• If you make a habit of rocking them or feeding them to sleep before you put them into their bed the next time they wake up, they will find themselves in a place that’s different from when they fell asleep. This may make them upset and be harder to settle again.

Start a sleep routine from an early age.

  • A relaxed bedtime routine can make babies feel secure and more likely to settle. 
  • Routines create a pattern that children can understand - it makes them feel safer when they know what’s coming next.
  • You can start introducing a routine early on and include calming things like feeding, a bath, a massage, a song or a story.
  • Soothing techniques such as gentle stroking or a reassuring hand on their back can be effective. Soft background music might also help.

Share the load – you’ll be up several times in the night.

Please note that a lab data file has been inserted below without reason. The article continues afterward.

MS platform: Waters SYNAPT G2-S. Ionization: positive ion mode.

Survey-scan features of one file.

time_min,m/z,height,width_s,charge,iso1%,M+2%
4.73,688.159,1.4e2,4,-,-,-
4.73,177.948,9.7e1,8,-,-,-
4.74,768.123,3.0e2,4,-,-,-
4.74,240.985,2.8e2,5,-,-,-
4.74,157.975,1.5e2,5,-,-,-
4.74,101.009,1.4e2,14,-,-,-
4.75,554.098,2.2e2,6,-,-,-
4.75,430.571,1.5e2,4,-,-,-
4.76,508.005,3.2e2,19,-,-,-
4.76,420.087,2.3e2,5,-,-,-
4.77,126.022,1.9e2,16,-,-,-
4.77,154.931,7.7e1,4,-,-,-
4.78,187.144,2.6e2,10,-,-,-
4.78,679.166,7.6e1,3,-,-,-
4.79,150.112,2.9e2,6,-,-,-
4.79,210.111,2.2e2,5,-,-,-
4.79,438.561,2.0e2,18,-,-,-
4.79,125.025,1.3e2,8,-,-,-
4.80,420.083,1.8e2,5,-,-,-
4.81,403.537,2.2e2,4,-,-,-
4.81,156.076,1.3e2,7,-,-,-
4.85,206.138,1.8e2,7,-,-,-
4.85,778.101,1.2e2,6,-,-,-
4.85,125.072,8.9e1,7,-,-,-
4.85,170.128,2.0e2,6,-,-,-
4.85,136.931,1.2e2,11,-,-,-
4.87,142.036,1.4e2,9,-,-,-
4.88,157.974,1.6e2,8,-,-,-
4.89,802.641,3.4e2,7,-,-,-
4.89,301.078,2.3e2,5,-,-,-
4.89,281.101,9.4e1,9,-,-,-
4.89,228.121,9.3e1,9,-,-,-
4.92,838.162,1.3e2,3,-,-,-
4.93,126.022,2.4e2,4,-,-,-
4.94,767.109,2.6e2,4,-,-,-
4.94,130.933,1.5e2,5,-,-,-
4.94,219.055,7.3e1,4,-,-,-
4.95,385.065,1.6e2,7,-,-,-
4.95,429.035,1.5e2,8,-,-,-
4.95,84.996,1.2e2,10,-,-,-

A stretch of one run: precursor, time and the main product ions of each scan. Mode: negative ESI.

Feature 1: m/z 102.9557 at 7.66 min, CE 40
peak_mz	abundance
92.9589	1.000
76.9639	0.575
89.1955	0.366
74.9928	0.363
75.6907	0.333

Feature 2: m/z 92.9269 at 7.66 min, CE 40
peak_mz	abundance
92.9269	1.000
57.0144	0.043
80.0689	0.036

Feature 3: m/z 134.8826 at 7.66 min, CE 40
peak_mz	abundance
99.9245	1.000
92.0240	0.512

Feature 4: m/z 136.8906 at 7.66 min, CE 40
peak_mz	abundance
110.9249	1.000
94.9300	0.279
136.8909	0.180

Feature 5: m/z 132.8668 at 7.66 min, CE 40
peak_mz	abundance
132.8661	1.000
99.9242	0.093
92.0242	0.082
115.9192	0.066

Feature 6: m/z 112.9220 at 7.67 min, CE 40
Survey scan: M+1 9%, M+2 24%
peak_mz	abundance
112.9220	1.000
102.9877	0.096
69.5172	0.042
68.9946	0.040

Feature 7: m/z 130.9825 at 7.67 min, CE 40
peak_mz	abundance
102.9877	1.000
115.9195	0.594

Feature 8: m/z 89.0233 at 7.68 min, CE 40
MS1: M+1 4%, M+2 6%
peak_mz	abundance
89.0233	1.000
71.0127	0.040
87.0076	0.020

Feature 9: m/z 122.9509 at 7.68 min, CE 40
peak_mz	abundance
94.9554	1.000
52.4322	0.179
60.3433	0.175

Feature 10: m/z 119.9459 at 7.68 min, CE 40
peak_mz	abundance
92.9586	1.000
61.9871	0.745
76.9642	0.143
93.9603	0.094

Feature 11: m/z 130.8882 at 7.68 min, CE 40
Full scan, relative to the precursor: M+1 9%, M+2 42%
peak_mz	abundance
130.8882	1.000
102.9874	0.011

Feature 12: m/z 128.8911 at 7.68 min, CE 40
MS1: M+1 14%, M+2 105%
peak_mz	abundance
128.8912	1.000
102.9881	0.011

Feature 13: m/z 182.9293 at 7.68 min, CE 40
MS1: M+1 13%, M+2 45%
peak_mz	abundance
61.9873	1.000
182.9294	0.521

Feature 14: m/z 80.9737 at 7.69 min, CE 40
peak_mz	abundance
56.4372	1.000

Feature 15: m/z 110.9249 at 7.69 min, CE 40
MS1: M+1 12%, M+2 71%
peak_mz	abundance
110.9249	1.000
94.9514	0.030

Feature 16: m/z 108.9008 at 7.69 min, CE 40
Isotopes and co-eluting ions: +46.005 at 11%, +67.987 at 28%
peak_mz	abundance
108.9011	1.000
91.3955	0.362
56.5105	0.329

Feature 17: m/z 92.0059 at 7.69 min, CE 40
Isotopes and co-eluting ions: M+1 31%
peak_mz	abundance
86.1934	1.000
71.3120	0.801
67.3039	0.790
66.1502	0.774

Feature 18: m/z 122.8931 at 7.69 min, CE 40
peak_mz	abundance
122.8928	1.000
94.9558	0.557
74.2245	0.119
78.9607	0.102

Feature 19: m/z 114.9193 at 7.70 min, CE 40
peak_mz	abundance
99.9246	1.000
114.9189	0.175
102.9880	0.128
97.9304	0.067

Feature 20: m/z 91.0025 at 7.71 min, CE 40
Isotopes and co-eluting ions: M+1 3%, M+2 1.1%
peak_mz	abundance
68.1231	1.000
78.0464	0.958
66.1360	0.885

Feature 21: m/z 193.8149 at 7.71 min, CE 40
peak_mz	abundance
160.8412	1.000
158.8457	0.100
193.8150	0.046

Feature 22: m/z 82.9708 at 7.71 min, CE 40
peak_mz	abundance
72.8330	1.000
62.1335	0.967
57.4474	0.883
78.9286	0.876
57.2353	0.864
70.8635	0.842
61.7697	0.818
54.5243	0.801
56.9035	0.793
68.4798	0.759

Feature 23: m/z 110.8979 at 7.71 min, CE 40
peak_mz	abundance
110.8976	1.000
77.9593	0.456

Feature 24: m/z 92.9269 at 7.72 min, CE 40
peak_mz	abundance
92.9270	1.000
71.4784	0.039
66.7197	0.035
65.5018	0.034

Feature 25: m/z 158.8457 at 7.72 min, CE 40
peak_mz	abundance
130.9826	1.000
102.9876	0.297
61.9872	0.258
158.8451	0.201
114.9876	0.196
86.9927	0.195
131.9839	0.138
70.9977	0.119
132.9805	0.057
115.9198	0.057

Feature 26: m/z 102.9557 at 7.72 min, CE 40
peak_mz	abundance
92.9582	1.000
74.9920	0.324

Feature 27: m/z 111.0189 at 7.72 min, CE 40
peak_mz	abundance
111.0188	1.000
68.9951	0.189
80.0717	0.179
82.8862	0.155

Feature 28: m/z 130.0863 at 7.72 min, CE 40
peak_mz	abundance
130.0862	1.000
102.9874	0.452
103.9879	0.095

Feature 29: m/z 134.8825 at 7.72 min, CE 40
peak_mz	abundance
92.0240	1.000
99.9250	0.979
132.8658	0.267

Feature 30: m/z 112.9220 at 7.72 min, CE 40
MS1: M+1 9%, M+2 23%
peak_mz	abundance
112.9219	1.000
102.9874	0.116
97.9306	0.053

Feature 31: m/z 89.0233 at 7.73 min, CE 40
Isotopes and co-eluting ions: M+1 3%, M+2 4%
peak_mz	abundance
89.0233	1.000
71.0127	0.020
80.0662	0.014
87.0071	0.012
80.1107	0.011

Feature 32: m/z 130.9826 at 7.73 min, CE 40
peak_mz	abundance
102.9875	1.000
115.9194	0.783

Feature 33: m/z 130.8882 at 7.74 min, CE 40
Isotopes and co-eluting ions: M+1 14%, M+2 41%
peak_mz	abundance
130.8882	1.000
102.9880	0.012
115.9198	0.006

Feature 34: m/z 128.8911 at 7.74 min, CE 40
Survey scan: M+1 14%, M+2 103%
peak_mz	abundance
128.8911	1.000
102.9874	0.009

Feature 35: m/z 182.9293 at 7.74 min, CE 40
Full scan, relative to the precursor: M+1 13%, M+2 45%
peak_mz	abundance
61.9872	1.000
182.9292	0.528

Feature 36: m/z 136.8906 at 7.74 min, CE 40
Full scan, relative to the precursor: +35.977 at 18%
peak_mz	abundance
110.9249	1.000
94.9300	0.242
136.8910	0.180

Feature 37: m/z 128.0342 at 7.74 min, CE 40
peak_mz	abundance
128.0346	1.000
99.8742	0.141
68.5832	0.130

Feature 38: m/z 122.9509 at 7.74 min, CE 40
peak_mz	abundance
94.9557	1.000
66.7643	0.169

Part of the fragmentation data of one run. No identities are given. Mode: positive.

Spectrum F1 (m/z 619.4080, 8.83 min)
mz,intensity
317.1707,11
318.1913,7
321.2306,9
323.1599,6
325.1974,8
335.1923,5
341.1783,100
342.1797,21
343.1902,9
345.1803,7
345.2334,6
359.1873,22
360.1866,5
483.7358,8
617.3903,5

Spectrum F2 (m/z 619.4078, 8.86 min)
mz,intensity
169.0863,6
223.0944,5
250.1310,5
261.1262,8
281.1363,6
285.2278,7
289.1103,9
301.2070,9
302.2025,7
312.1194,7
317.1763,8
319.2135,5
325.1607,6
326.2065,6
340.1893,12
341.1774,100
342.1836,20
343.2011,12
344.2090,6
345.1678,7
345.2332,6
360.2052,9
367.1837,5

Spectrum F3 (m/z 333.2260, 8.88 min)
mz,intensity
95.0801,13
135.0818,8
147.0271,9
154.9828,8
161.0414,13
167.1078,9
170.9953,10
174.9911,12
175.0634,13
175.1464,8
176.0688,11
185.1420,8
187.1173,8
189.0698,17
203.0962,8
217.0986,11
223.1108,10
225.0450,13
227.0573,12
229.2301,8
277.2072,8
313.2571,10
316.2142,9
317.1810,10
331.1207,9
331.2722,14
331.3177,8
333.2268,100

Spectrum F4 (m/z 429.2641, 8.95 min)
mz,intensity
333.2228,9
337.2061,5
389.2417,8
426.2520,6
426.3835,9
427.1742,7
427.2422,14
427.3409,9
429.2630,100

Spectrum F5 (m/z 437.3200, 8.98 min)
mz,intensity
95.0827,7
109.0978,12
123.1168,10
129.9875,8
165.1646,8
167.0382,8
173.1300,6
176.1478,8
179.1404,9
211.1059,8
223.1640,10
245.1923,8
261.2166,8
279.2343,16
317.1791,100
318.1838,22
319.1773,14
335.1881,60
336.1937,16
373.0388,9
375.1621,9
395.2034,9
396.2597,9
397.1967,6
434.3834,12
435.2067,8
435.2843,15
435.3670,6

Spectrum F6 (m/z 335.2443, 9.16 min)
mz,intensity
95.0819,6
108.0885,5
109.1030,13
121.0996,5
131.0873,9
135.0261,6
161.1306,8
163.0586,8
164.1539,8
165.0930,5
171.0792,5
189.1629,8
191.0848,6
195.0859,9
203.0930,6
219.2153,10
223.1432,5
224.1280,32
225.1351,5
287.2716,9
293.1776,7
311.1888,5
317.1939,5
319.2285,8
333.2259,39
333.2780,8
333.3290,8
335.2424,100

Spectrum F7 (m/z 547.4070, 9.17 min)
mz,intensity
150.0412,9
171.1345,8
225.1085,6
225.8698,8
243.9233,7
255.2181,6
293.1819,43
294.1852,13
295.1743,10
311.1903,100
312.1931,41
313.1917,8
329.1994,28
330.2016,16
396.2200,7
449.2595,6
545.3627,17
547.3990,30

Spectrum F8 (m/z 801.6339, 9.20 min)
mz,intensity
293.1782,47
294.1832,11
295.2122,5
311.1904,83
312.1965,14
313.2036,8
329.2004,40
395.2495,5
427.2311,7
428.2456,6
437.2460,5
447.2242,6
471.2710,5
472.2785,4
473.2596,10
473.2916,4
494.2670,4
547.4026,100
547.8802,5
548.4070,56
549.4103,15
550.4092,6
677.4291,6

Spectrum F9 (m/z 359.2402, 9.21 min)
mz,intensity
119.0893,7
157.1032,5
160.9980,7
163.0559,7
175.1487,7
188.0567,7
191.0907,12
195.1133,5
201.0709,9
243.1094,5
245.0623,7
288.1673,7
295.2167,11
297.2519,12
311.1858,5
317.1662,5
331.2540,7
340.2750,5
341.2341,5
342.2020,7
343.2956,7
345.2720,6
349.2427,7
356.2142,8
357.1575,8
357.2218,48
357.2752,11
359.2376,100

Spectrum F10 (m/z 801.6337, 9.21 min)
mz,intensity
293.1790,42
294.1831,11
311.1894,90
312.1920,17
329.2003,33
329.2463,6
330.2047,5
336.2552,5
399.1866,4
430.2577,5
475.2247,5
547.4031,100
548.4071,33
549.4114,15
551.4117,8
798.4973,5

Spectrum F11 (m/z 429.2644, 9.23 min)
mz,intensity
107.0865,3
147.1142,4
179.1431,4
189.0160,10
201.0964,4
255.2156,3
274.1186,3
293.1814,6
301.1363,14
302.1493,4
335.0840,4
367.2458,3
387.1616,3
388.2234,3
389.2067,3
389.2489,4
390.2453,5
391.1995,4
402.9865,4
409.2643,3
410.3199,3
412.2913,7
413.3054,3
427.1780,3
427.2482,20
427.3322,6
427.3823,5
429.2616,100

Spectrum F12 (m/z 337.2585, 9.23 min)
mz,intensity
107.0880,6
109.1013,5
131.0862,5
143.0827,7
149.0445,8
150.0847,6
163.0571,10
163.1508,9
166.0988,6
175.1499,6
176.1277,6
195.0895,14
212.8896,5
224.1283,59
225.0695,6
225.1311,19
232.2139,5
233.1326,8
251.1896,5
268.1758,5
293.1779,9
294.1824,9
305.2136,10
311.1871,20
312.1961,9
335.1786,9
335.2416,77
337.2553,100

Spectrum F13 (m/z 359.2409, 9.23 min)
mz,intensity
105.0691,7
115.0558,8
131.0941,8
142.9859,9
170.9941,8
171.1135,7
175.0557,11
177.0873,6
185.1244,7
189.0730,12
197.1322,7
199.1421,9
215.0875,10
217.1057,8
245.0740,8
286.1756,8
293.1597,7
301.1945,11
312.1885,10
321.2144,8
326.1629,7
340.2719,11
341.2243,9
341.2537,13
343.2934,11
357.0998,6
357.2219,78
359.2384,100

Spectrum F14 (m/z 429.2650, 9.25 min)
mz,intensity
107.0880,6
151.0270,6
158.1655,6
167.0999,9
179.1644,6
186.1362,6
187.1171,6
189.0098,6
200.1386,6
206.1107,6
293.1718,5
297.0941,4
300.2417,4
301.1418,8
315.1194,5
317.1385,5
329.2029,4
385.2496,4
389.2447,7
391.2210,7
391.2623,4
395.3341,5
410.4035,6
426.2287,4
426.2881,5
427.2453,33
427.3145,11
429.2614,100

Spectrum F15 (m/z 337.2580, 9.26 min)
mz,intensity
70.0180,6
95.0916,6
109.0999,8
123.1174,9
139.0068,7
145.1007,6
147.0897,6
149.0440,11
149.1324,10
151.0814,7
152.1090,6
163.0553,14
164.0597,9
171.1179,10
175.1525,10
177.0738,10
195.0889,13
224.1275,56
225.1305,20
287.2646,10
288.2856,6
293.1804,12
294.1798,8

• New babies need their needs met at night. This includes feeding, burping and changing nappies.
  • While it’s hard on you if you’re used to more sleep, it’s usual for babies to wake every few hours in the first month or two. 
  • Try and catch up on sleep when you can Ask whanau or friends to watch other kids.
  • Just do the minimum you need to around the house if you’re really tired sleep when the baby does.

If baby sleeps in a separate space, try leaving them for a bit.

  • Leaving the room can give them a chance to learn to sleep without you.
  • Babies will often grizzle when you leave, but don’t rush straight back in - wait a few minutes to see if the noise is getting louder or quieter. If they’re getting more upset, go back in and check they are clean, warm, have wind or are hungry. Then try soothing techniques like patting, singing, rocking.